Normal operation of certain heavy duty vehicles such as waste pick-up vehicles and construction industry vehicles demand frequent parking brake applications in a short period of time as a result of numerous start-and-stop operations, which consume large volumes of compressed air. Such operations result in excessive brake system wear, undesirably reducing the useful life of air compressor, air dryer, and brake chamber components, and resulting in increased vehicle maintenance and repair costs.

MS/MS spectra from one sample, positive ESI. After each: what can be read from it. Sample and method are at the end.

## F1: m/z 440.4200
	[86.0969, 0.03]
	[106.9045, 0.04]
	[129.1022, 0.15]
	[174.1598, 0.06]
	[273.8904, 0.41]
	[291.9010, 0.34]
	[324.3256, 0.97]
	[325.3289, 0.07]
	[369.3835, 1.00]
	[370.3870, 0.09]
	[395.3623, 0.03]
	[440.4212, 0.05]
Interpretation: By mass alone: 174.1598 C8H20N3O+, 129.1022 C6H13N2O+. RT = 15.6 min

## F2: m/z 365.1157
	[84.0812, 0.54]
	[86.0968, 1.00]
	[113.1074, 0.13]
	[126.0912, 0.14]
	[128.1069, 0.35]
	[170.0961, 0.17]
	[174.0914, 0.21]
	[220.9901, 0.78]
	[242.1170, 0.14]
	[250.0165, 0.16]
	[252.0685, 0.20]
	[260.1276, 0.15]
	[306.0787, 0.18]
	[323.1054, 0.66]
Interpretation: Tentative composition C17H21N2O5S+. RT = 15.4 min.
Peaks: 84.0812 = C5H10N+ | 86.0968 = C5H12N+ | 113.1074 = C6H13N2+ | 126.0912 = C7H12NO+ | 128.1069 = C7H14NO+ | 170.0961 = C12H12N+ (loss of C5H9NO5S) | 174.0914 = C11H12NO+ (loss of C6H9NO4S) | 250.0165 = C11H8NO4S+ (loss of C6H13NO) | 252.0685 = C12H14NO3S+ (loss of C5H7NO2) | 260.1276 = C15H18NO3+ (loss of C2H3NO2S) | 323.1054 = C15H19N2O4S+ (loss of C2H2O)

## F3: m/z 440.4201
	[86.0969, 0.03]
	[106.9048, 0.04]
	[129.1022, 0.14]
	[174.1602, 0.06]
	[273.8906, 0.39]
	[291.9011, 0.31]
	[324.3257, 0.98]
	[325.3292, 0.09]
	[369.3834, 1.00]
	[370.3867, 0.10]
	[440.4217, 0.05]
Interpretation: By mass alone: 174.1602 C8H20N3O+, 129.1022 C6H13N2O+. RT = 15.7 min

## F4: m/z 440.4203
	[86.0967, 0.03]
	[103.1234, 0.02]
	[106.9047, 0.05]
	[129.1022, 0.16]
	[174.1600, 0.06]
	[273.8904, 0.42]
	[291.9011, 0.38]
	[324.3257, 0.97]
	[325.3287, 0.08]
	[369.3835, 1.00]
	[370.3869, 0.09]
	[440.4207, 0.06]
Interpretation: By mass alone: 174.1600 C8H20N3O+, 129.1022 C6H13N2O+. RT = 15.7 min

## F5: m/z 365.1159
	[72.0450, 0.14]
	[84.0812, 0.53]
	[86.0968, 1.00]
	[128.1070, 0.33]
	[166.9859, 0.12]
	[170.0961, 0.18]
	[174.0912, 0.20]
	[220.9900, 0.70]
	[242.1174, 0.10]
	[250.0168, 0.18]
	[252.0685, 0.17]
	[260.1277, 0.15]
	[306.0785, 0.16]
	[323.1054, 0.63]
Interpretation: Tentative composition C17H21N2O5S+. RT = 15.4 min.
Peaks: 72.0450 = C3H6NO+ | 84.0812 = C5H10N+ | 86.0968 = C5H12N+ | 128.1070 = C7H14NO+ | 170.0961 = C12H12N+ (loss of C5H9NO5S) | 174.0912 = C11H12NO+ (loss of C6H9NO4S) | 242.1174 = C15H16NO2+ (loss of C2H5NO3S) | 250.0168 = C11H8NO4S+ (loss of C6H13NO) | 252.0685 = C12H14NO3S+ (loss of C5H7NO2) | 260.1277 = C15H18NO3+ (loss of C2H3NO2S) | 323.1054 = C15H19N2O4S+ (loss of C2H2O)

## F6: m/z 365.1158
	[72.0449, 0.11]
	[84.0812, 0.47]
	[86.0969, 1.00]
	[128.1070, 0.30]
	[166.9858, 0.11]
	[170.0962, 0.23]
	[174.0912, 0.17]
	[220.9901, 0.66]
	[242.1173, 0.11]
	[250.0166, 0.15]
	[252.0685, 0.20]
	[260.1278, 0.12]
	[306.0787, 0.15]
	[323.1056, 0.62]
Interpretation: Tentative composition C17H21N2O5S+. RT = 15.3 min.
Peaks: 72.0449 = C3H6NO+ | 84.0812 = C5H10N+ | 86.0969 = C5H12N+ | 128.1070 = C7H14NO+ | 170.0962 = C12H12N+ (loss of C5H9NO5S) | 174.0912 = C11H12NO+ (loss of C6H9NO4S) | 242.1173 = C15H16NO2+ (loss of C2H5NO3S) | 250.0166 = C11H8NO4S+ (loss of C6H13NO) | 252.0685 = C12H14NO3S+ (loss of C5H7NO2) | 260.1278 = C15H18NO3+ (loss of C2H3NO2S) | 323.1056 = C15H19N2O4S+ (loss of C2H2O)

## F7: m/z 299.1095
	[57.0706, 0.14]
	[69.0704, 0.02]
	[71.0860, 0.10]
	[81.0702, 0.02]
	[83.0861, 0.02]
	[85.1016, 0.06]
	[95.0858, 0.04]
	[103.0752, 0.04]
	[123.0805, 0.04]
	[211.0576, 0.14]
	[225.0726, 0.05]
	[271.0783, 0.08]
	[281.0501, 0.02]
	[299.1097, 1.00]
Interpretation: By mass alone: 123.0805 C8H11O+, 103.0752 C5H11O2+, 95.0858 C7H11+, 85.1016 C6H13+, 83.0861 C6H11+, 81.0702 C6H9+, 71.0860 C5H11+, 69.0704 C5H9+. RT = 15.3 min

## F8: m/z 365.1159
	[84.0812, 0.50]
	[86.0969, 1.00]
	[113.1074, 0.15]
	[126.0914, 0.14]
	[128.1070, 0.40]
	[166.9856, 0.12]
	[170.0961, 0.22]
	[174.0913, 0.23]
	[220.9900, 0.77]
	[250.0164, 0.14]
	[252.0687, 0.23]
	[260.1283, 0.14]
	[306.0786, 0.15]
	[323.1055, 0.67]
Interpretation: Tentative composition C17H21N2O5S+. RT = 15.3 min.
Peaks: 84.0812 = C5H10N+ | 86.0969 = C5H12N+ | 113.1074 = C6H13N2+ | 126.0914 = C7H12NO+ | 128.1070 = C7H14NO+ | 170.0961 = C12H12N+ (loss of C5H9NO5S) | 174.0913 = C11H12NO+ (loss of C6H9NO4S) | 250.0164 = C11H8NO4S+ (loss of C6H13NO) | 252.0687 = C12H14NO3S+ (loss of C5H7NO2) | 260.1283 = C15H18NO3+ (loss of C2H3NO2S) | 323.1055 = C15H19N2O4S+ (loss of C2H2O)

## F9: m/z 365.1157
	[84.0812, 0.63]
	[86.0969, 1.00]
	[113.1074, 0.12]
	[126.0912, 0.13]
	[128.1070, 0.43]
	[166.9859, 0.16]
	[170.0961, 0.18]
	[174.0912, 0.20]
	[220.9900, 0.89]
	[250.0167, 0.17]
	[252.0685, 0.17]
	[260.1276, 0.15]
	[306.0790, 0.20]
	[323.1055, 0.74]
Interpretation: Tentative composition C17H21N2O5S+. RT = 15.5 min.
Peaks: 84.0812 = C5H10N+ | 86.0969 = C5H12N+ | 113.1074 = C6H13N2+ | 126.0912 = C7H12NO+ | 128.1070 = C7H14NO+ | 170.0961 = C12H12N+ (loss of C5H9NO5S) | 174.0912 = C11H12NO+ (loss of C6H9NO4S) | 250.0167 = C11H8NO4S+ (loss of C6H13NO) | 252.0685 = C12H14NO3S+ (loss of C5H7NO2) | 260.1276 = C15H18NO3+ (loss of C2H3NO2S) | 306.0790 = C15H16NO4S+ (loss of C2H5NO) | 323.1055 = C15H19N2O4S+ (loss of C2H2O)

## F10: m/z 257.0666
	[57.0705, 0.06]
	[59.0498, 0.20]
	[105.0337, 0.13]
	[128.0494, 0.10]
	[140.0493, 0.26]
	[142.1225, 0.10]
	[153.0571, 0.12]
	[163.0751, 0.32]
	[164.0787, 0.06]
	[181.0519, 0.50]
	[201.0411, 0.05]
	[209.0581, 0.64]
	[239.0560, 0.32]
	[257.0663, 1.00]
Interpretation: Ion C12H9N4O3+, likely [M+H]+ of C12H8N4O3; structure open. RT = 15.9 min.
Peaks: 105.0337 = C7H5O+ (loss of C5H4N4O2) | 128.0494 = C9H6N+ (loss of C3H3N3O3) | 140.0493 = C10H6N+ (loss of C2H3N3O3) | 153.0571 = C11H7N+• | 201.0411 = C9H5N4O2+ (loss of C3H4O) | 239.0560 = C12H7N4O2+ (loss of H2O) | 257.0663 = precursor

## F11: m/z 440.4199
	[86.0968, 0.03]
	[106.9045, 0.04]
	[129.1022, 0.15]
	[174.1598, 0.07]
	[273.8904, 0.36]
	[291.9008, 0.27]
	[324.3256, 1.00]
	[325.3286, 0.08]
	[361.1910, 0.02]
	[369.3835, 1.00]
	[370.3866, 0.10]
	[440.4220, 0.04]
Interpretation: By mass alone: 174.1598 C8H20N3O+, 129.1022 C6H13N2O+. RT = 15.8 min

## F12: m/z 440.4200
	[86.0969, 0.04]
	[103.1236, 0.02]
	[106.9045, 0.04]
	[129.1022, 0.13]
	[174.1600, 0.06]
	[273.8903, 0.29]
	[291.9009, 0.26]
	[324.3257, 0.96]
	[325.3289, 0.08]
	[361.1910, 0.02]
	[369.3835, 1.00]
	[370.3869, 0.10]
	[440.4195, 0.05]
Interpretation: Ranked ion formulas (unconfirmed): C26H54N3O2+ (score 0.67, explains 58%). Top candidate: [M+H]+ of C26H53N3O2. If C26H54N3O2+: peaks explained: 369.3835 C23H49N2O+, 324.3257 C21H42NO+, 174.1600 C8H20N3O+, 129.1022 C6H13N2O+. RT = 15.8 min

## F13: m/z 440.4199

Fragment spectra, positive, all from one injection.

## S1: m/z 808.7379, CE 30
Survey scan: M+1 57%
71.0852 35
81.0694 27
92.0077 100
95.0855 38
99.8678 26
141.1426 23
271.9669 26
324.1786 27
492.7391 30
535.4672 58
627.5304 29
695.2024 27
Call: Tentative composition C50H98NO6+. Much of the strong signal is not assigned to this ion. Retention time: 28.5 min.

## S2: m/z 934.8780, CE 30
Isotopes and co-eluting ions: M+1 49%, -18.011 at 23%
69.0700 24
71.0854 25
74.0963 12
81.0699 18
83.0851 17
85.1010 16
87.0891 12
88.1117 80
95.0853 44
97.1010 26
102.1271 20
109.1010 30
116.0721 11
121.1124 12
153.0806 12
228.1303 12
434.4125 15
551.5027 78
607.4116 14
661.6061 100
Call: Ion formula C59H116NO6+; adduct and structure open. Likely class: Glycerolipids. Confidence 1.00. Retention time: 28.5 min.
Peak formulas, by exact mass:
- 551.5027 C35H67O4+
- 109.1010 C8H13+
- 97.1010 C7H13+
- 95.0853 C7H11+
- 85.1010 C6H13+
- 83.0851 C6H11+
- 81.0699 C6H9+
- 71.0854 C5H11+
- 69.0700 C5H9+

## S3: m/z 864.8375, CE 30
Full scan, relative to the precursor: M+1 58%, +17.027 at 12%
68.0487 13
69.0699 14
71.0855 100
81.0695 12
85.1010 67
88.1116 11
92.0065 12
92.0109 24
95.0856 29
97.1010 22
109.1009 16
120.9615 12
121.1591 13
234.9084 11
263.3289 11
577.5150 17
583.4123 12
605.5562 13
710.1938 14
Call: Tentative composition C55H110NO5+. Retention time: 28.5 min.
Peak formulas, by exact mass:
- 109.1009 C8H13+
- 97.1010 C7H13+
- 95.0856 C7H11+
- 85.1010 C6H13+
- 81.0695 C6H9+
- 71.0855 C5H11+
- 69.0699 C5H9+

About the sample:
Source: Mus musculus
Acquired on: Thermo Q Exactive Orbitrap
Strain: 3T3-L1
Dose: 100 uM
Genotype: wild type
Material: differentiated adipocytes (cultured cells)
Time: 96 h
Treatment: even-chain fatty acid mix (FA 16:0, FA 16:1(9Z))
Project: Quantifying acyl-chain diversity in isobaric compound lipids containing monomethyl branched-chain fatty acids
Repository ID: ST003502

The present invention overcomes the disadvantages of the prior art by providing a work brake system in additional to the conventional spring brakes for parking brake applications during start-and-stop operations of the vehicle. Unlike the conventional spring brakes, the novel work brake system of the present invention utilizes a service brake application, as if the operator were actuating the service brake pedals, with reduced air pressure from the normal service brake application to hold the vehicle in place. Such a braking application is designated a work brake according to the present invention. The work brake thus performs the function of a parking brake, but operates as a reduced pressure service brake. The work brake system of the present invention further includes fail safe or safety features whereby loss of air pressure automatically results in the application of the spring brakes to prevent vehicle roll.